TIME and again, Prime Minister Narendra Modi and Finance Minister Nirmala Sitharaman have been forced to clarify that Atmanirbharta does not mean closing India’s door on the world. Modi had mooted the idea in his address to the nation on May 12 when he announced a Rs 20 lakh crore package to deal with the economic fallout of the Covid-19 pandemic. After he declared a nationwide lockdown in the face of the pandemic, and movement within the country and across the world was disrupted, PM Modi hit upon the idea of Atmanirbharta. He declared that the chief lesson from Covid-19 was that India has to learn to be self-sufficient: “The state of the world today teaches us that a ‘self-reliant India’(Atmanirbhar Bharat) is the only path. It is said in our scriptures — Eshah Panthah — that is, self-sufficient India.” That Sanskrit phrase is plucked from Mundaka Upanishad, and it means ‘the only path.’ It has nothing to do with India’s self-sufficiency. That is the Prime Minister’s superimposition of nationalism on that phrase which meant good deeds with a spiritual goal.
Of course, the Prime Minister had to interpret the self-sufficiency bit: “Today, the meaning of the word self-reliance has changed in the global scenario. The debate on human-centric globalisation versus economy- centralised globalisation is on. India’s fundamental thinking provides a ray of hope to the world. The culture and tradition of India speaks of self-reliance and the soul is Vasudhaiva Kutumbakam.” This was rhetoric in the best and worse sense. So, Finance Minister Sitharaman, when she gave details of the Rs 20 lakh crore package on May 13, had to explain that Atmanirbharta was “not inward-looking, not isolationist.”
Modi, it seems, was turning around the idea when he addressed the sarpanches of gram panchayats on April 24, when he said, thinking aloud as it were: “This pandemic has thrown at us new challenges and problems which we have never imagined, but it also taught us a very good lesson with a strong message. It has taught us that we have to be self-reliant and self-sufficient. It has taught us that we should not look for solutions outside the country. This is the biggest lesson we have learnt.” And he explained how this self-reliance should be: “Every village has to be self-sufficient enough to provide for its basic needs. Similarly, every district has to be self-sufficient at its level, every state has to be self-reliant at its level and the whole country has to be self-reliant at its level.”
But in plain economic terms, self-reliance meant making as many things as possible in India and therefore, indirectly cutting down on imports. This was evident in the details of the cabinet briefing of Information and Broadcasting Minister Prakash Javadekar on October 29 when he announced an increase in government price support for sugar mills producing ethanol. He said 10 per cent ethanol is mixed with petrol, and this would help in decreasing the import of crude oil. On November 11, briefing the media after the cabinet meeting, Sitharaman again clarified that ‘Atmanirbharta does not mean looking inward’. She emphasised that India should become ‘a manufacturing hub’ and mentioned that among the incentives to be given to the different segments in manufacturing was that of ‘specialty steel’ which was now being imported. The idea was to cut down on imports. In many ways, Atmanirbharta seems to translate into that old idea of the socialist era, import substitution.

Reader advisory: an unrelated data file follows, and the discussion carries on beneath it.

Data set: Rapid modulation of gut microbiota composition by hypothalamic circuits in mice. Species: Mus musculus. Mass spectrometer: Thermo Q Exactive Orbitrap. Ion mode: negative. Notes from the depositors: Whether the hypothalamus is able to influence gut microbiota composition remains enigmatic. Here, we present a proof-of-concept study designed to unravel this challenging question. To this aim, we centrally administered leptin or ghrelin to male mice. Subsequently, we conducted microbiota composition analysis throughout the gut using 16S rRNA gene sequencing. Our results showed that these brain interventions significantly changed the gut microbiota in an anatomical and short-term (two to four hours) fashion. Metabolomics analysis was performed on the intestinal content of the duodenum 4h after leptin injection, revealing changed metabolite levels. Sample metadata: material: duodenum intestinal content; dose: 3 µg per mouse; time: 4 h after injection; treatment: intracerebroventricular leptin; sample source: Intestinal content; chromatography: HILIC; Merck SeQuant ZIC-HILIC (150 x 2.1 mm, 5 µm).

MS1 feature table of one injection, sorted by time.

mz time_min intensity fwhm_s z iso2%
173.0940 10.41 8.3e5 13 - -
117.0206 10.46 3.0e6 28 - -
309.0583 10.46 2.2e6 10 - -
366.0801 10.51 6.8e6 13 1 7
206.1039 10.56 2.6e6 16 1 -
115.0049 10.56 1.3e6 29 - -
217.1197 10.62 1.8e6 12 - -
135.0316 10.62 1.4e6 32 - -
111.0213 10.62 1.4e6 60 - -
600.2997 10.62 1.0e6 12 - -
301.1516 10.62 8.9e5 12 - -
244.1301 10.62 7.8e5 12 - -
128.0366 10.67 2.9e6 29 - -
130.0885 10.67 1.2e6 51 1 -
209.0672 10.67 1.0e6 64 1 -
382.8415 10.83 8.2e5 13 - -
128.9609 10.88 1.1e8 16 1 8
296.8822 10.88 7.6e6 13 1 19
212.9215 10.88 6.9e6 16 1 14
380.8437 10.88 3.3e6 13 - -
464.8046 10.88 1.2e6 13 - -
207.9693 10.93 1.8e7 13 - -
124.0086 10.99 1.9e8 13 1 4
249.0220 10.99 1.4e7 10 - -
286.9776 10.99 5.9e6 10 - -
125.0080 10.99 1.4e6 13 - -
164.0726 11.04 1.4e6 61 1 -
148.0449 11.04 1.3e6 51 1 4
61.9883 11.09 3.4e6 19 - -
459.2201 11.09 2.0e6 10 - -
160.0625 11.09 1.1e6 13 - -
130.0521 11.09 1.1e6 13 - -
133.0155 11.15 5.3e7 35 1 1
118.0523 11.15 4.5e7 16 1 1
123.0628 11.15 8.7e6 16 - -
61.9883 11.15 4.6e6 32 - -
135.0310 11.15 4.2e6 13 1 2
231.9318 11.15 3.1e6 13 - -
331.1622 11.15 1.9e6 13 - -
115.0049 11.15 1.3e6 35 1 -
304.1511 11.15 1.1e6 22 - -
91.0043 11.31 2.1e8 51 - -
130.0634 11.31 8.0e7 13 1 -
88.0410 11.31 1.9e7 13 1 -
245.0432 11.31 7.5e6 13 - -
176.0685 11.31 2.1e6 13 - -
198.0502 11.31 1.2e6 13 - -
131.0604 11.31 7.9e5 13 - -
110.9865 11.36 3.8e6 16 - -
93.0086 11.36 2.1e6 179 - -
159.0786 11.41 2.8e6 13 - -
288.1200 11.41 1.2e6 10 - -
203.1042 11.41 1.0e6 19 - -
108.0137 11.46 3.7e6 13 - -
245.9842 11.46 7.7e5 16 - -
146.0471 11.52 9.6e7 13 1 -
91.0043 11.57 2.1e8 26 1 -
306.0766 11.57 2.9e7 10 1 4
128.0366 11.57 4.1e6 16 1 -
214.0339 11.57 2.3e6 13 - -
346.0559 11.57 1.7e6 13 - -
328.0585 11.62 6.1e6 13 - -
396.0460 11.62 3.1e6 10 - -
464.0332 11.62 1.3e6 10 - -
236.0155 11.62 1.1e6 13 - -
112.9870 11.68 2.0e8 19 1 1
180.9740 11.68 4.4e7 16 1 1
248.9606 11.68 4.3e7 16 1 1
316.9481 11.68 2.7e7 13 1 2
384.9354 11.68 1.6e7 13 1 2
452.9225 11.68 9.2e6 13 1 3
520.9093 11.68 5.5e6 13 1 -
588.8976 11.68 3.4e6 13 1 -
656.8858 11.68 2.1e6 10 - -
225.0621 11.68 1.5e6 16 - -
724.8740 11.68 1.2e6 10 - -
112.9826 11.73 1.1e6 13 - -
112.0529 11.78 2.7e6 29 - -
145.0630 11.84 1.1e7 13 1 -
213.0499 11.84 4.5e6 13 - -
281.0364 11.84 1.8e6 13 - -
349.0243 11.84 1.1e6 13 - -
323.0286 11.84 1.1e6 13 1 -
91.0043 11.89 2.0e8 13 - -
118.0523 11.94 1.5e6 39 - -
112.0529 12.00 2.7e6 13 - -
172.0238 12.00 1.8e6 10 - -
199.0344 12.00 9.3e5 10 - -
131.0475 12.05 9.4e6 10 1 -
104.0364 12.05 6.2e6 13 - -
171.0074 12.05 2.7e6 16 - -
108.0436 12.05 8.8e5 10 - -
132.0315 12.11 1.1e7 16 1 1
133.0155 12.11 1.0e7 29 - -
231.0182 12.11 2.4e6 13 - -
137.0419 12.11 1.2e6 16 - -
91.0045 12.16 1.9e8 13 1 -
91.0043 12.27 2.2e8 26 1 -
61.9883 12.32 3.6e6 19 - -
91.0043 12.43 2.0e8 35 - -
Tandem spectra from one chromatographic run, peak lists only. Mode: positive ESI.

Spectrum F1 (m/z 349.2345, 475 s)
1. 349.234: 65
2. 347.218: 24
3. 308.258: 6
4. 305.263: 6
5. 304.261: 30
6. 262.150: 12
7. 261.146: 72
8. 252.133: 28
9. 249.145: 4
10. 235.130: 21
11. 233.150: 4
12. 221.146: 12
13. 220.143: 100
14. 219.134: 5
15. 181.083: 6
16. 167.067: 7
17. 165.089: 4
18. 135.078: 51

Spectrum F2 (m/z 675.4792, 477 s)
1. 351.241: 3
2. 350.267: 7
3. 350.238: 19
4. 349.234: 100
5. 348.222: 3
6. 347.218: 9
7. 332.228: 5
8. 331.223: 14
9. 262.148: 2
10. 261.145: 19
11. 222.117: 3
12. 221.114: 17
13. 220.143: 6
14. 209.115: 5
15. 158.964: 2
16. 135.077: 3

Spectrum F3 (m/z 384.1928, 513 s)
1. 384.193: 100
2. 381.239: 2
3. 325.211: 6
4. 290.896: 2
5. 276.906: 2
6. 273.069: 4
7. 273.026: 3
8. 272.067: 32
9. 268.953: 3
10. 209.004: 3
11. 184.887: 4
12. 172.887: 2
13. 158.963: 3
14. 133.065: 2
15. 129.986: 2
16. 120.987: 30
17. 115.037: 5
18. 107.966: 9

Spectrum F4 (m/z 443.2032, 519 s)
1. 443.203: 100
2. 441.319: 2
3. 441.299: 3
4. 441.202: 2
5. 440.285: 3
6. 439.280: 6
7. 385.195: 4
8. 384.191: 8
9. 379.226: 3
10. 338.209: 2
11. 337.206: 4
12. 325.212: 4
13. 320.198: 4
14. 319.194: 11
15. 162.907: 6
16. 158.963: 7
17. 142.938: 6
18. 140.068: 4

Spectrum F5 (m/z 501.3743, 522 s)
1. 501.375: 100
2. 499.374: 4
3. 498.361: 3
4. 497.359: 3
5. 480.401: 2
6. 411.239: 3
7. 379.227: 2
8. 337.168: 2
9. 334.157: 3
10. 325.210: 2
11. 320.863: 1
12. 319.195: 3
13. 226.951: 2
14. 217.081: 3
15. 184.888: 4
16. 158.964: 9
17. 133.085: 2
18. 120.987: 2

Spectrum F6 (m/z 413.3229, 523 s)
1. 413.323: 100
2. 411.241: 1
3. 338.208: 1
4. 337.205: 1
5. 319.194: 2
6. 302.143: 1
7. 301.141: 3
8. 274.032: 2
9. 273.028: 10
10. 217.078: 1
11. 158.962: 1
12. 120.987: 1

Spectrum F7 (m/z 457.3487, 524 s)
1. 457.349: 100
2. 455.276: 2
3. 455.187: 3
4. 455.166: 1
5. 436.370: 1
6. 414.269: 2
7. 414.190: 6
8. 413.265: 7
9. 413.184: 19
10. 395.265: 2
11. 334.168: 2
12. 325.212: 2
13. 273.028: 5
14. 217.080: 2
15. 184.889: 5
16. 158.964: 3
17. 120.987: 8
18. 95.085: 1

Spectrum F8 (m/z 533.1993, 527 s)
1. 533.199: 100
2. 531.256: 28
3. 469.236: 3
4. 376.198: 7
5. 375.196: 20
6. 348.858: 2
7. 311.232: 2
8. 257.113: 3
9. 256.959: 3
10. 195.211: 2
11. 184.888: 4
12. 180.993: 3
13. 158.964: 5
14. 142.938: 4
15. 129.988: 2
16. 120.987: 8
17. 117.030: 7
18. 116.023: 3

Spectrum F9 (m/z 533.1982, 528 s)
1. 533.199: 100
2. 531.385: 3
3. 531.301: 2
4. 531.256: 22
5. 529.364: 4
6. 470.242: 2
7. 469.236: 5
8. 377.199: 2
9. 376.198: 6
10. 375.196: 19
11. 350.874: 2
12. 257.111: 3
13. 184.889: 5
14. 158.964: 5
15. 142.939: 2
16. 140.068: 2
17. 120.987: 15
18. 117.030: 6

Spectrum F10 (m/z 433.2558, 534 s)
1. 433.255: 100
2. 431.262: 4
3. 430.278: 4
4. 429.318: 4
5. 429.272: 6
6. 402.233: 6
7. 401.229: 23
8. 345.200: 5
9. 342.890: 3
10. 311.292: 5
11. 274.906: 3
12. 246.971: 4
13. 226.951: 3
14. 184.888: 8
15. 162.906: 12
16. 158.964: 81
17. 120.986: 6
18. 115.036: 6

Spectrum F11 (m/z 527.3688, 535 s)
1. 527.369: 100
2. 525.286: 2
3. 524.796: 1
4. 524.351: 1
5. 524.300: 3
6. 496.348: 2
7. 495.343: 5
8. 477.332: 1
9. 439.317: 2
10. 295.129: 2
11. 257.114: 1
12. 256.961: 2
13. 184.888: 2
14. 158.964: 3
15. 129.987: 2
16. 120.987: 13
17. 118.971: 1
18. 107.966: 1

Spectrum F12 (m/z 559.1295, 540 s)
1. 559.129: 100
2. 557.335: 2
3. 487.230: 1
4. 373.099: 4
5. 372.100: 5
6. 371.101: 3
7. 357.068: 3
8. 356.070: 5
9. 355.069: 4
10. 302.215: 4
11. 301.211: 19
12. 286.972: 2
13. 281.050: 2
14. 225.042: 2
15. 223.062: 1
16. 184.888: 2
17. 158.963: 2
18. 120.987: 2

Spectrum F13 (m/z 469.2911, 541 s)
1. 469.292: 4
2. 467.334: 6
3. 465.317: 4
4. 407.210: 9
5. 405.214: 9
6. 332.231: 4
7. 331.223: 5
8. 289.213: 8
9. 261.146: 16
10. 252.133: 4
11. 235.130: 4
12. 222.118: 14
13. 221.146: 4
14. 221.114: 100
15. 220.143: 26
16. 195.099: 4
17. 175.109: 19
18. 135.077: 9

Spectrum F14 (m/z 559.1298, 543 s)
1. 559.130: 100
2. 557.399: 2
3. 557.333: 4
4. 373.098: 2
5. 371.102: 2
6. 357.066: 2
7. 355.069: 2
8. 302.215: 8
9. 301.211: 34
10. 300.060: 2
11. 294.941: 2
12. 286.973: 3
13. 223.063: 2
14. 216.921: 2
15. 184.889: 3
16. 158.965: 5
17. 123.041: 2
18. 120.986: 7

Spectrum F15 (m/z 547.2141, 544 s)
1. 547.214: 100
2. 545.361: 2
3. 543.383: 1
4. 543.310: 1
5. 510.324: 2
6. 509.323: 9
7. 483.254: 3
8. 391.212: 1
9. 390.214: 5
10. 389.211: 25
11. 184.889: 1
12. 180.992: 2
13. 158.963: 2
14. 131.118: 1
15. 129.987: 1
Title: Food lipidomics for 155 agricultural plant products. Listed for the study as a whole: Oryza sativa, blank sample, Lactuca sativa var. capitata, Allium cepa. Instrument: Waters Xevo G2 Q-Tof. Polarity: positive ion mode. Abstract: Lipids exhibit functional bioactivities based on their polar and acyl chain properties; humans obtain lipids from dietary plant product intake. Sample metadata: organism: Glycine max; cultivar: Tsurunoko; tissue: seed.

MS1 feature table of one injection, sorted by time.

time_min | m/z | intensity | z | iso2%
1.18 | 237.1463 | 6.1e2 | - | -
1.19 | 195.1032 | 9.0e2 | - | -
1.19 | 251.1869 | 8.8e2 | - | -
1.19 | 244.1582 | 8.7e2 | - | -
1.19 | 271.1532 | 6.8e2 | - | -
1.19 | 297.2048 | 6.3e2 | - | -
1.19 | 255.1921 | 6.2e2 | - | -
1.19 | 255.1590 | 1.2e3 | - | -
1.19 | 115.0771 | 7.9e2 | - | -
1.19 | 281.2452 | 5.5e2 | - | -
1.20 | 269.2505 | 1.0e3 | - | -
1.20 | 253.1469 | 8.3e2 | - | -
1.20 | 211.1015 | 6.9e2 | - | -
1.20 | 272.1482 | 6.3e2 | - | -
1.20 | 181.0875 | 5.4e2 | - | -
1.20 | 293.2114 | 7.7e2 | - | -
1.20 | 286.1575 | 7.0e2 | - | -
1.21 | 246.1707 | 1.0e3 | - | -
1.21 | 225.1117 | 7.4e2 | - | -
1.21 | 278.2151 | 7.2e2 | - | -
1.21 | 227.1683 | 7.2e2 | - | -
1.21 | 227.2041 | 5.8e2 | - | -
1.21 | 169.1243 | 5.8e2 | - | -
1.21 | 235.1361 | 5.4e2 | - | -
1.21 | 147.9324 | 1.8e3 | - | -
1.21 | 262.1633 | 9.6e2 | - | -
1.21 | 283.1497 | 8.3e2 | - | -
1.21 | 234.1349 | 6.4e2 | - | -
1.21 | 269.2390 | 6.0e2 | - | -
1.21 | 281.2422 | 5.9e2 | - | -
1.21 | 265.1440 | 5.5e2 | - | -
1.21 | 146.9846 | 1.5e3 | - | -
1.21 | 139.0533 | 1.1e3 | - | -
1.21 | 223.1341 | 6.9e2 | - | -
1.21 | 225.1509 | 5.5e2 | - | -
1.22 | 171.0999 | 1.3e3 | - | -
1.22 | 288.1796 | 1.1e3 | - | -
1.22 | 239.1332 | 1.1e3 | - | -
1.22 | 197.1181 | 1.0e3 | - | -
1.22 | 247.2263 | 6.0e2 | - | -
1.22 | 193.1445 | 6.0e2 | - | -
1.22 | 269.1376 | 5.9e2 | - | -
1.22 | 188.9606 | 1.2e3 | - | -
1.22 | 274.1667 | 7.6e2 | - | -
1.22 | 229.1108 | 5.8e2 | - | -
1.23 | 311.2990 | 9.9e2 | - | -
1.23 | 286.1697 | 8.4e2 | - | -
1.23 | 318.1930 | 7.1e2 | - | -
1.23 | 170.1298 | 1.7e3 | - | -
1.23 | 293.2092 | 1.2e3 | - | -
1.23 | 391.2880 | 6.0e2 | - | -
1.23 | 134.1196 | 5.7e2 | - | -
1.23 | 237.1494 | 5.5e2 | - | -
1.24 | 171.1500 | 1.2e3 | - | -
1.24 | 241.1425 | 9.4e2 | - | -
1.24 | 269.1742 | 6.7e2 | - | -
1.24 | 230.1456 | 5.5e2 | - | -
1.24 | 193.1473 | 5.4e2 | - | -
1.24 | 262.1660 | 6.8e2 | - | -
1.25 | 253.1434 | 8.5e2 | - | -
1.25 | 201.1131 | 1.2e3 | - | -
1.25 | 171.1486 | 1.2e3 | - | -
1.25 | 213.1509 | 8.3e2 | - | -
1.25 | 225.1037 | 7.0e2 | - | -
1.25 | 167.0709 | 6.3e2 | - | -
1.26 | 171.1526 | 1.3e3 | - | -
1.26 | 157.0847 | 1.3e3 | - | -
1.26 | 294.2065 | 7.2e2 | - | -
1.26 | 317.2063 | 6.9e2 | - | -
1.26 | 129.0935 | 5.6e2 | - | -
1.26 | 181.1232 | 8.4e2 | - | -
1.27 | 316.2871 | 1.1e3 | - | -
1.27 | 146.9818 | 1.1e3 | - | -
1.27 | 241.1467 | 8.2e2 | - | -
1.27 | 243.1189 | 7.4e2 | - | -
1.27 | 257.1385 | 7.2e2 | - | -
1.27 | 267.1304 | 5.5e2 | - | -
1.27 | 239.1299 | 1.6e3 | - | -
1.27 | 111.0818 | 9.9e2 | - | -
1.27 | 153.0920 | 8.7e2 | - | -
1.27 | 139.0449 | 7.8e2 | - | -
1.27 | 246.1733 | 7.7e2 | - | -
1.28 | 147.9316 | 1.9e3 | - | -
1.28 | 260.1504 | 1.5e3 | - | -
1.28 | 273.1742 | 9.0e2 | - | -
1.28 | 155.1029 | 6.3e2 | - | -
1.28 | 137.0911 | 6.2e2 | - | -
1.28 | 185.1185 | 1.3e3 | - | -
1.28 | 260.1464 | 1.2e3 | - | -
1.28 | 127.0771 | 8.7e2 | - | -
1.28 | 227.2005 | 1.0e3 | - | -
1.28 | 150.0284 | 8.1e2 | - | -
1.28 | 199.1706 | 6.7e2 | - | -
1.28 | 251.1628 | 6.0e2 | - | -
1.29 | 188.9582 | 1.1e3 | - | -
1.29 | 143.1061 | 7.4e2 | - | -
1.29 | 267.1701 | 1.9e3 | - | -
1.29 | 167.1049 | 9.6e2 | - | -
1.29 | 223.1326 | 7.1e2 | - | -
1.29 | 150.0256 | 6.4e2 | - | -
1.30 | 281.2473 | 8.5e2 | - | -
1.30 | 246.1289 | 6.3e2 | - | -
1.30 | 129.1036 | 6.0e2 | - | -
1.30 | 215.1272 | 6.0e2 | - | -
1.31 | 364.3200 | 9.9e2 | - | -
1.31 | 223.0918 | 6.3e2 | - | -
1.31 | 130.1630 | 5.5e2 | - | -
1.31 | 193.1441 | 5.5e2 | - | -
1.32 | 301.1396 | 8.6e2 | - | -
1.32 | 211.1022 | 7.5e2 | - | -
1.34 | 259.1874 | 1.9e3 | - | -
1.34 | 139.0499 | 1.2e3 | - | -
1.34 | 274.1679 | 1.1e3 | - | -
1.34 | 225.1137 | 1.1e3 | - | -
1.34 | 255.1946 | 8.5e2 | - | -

The idea of a ‘manufacturing hub’ should revolve around meeting global demand as well as competitiveness. The government does say that indeed is the idea, but it has not been able to spell it out clearly enough. Though there is talk of making manufacturing export-oriented, the compulsion seems to be that of cutting down on the need for imports. Behind it all is the atavistic thinking that India should attract all the foreign investment it can, and that Indians should invest all they can abroad — though the riddle remains whether Indians have enough investments to make at home and abroad, and whether foreign investors will have enough to spare for India after looking at other attractive investment destinations — but India should import as little as it can. When the Prime Minister and the Finance Minister speak of placing Indian manufacturing in the global supply chain, what they seem to have in mind is India as a key supplier, as in the case of vaccines and other drugs.
India will not be an engine of growth of the global economy in the post-Covid 19 world if it is thinking in terms of exports and not serving as a market for manufactures and services offered by other countries. One of the emerging trends, as witnessed in Chinese Internet commerce platform Alibaba’s Singles’ Day sale between November 1 and 11, was the mainland Chinese buyers spending around $75 billion, buying not just Chinese goods but also foreign luxury brands. Of course, India has not yet reached the state of economic development where it can become not just an attractive destination for global investors, but also a market for global products. Atmanirbhar Bharat then becomes a strategy to maximise exports and minimise imports. Atmanirbhar Bharat then is a rather unattractive and unsophisticated strategy for leveraging the Indian economy. Even if India were able to produce all the things it needs within the country, it will make sense if Indians spend on things they make, and that Indians have the purchasing power to do so.
The ambiguity of self-reliance and self-sufficiency does not bode well for an Indian economy that aspires to be the engine of global growth. Indians have to sell as well as buy to be part of a reinvigorated world economy. Atmanirbhar Bharat is a defence gambit.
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